Tesco announced today a staggering loss for the last financial year. The loss includes a 3.8 billion GBP write down of property.
This begs a question. As far as I know the UK property market has recently improved.
Which begs the question as to whether Tesco valued its property portfolio on a true open market reflecting land prices and comparative rental values or on discounted future profit streams expected to be generated by the stores? If the latter then that valuation is actually a valuation by default of goodwill (trademark) which in accordance with economic theory allows the company to generate super profit over and above that generated by a no name competitor.
Now unless I am much mistaken you are not allowed to reflect either self generated goodwill or self generated brand value in the balance sheet. And only a significant fall in expectations for future profits could underly such a significant write down of property values. Or maybe Tesco are just admitting that no one will be interested in buying or renting their large hypermarkets should these need to be sold.
Which just goes to show the trap companies fall into assuming values will keep on rising.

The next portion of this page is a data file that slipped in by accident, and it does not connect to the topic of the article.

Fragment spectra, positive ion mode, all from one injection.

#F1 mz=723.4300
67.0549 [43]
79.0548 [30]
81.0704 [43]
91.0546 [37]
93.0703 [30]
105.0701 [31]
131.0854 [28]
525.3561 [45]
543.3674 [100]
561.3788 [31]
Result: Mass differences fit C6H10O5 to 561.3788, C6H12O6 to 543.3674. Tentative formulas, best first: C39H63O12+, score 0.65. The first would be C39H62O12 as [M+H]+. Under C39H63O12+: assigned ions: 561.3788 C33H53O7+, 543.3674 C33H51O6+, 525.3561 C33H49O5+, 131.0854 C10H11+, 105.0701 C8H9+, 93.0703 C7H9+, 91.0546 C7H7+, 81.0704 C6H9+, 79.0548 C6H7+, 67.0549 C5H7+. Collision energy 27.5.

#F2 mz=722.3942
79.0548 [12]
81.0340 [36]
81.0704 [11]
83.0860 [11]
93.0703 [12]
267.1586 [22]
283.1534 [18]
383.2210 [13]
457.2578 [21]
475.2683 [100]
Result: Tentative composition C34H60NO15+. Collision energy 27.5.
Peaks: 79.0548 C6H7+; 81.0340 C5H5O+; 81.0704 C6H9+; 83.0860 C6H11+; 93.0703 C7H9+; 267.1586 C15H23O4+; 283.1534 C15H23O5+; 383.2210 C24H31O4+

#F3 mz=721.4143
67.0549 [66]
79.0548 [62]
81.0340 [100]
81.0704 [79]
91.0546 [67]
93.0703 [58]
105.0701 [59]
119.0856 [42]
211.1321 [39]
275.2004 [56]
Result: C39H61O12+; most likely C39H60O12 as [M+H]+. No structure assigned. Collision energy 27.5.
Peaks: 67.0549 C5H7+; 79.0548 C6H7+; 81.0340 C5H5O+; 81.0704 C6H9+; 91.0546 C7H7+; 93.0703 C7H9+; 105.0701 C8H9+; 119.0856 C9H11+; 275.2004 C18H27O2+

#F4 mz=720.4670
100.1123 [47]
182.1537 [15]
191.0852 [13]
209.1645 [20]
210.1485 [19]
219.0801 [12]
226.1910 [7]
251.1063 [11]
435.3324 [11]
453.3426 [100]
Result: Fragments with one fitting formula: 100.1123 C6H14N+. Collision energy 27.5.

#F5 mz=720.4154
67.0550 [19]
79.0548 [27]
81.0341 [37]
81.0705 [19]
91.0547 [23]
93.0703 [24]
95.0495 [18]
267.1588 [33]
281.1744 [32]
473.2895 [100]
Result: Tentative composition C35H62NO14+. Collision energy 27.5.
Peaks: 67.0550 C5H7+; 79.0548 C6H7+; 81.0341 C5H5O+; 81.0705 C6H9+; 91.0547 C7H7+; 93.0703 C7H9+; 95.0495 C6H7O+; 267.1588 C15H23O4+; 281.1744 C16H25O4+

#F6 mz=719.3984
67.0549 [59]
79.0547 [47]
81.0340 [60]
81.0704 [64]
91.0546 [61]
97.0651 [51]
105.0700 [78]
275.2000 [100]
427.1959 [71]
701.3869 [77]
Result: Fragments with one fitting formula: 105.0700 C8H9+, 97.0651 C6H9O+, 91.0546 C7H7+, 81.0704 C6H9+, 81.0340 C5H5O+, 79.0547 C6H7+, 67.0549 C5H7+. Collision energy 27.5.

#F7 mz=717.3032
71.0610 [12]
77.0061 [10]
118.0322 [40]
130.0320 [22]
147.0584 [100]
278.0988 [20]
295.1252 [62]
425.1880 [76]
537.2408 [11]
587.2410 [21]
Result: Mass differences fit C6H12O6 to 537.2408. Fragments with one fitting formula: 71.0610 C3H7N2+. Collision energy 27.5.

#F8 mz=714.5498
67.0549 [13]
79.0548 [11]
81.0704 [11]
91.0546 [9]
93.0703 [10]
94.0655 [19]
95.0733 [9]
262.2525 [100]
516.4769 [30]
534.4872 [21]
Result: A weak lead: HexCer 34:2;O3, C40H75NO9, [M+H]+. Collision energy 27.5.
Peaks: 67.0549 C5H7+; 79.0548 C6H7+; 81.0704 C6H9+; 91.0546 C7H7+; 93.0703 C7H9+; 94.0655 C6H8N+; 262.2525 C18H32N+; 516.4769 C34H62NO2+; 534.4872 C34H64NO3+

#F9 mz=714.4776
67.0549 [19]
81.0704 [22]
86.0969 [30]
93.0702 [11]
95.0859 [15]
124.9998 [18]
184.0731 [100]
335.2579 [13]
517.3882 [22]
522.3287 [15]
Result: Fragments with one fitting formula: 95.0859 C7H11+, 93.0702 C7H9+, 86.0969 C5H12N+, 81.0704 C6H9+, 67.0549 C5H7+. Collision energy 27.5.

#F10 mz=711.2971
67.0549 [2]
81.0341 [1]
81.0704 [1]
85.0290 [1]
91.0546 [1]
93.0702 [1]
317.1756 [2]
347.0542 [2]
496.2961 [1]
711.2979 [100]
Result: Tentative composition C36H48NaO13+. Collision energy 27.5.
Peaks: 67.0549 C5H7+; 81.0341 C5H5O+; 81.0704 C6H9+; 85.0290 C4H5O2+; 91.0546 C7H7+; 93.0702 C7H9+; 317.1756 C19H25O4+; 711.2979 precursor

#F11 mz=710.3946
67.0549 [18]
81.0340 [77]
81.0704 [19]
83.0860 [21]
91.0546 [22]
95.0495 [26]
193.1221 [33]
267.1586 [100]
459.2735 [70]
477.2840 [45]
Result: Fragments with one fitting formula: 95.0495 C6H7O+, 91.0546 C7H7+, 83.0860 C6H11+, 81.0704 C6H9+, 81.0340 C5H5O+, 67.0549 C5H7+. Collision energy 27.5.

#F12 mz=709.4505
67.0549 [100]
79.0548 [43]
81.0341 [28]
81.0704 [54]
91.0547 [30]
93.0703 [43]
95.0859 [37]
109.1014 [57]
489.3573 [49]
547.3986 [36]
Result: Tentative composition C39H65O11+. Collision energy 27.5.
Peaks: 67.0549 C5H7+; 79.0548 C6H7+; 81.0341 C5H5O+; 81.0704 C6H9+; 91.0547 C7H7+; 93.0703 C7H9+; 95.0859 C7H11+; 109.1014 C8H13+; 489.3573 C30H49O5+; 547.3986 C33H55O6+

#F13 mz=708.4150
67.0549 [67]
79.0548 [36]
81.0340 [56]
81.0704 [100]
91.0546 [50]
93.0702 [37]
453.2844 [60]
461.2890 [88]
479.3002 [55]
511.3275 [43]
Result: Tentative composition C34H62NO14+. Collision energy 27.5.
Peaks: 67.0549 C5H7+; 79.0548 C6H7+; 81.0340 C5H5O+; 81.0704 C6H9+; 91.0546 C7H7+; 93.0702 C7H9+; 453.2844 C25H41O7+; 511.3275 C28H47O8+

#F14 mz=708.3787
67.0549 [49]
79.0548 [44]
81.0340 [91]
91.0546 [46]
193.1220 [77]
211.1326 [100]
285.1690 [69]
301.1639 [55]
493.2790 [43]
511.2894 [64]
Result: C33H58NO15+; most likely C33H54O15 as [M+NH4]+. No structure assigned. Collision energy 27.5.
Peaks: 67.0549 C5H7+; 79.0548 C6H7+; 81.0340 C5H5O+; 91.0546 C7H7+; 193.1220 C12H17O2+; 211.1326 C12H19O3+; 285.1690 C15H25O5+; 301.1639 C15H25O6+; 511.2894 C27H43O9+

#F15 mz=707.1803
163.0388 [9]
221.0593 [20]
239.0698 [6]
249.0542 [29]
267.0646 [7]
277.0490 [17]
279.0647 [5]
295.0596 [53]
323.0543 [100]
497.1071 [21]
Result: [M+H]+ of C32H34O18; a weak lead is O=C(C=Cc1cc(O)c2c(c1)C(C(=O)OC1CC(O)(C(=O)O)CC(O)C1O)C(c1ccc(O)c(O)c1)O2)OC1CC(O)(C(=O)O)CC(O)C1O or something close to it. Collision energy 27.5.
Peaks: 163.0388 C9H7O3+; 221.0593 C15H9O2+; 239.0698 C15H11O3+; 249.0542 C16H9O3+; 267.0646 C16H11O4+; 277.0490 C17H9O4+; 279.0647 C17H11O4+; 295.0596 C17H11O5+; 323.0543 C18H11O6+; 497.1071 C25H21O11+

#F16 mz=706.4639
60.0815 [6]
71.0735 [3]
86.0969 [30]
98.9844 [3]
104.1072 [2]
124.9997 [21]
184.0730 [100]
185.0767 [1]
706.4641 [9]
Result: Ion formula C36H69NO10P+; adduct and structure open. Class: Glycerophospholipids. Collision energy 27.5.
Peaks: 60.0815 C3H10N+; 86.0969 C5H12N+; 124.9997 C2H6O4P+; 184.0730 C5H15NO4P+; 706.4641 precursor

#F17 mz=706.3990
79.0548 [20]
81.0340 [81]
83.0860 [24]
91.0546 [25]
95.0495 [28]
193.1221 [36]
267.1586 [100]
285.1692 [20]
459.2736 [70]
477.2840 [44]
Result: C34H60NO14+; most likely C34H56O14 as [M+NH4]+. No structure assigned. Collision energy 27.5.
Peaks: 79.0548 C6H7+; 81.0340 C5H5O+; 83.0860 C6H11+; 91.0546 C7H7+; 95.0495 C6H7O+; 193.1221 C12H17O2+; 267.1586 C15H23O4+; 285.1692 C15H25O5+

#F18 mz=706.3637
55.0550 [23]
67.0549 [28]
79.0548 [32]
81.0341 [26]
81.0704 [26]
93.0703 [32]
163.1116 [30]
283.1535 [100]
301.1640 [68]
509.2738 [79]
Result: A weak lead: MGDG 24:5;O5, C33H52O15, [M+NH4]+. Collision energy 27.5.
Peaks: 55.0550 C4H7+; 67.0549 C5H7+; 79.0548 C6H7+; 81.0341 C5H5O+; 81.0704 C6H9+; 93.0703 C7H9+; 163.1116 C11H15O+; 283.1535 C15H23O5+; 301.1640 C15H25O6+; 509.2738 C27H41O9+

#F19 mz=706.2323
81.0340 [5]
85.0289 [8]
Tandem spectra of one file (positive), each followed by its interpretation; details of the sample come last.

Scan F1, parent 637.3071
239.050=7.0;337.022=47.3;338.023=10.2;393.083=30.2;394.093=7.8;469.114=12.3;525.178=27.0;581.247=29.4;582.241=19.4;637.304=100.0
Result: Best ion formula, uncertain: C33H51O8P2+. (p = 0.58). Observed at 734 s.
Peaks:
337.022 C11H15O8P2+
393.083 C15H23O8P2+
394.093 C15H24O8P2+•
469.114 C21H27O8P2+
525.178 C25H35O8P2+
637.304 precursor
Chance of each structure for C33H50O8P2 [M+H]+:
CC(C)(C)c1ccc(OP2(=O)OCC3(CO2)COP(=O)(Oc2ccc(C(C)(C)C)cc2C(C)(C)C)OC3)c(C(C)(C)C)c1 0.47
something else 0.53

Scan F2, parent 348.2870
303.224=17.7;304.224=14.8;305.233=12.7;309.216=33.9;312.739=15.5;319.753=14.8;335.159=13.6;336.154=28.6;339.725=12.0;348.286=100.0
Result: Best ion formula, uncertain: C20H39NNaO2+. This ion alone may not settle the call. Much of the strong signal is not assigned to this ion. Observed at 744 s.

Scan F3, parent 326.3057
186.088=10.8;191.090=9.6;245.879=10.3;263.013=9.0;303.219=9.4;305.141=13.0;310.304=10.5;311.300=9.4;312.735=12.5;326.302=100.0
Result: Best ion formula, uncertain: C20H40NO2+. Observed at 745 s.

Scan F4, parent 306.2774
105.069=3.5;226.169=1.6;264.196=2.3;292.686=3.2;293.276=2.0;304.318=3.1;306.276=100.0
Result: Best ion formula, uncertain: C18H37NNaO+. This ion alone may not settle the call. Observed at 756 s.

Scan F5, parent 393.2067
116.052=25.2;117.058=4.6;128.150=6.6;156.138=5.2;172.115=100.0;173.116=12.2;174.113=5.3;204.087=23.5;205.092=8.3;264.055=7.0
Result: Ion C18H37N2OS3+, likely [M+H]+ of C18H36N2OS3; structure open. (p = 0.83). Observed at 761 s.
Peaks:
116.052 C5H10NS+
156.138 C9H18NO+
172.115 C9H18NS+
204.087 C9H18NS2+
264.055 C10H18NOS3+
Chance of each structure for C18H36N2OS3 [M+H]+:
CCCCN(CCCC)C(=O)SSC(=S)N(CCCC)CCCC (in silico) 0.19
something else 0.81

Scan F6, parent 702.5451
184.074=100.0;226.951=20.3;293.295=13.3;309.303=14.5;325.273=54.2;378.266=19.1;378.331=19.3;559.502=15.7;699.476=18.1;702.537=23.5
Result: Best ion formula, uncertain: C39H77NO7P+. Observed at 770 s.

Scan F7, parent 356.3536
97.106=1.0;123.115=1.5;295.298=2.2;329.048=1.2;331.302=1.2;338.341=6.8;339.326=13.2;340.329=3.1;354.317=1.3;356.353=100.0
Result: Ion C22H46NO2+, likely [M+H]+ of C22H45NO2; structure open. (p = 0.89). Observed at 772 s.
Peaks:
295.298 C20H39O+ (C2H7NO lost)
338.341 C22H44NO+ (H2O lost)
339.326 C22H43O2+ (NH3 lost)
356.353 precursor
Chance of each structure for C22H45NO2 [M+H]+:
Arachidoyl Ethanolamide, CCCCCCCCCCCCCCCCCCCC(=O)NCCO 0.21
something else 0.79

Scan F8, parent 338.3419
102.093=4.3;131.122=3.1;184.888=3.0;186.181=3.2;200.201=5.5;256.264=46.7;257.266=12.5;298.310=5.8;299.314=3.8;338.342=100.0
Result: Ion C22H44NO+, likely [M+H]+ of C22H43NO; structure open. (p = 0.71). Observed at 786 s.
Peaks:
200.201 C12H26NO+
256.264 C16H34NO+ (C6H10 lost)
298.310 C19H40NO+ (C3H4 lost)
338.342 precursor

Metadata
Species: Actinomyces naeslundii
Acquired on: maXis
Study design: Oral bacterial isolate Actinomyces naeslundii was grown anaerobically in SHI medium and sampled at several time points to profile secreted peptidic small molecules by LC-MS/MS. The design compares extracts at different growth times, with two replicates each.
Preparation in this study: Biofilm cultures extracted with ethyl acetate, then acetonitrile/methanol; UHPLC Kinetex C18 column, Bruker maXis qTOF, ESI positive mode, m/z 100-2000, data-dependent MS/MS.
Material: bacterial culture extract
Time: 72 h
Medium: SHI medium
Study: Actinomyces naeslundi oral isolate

With the UK (or whatever it will be called should the Scots decide to go alone) showing double digit rises in property values is the same about to happen in Poland?
Theoretically property values should be rising in Poland yet this has not as yet happened. Of course one reason is that the banks remain highly cautious about property based lending. And this is no bad thing as Poland was sheltered from the more abrupt value falls seen particulalry in the US, UK, Spain and Ireland. The boom there has been led by what in retrospect can be seen as irresponsable lending. Logic would dictate that with continued economic growth in Poland demand should be building up nicely. And indeed it is but is matched by supply.
The (lack of) Polish planning regulations and in particular agricultural zone and brown field developments ensure that it will be some considerable time before future supply, both of commercial and domestic property, can be predicted with any degree of accuracy. Whilst the building permission process is still cumbersome and not particularly transparent there would appear to be few constraints on type of development, zoning and density of development. Which all conspires against development of long term property investment and rational lending policy by the banks.
But then on the positive side a low underlying land value to building cost ratio ensured that falls in value caused by the global economic crisis were far less dramatic than elsewhere and add a further reason why values are not rising.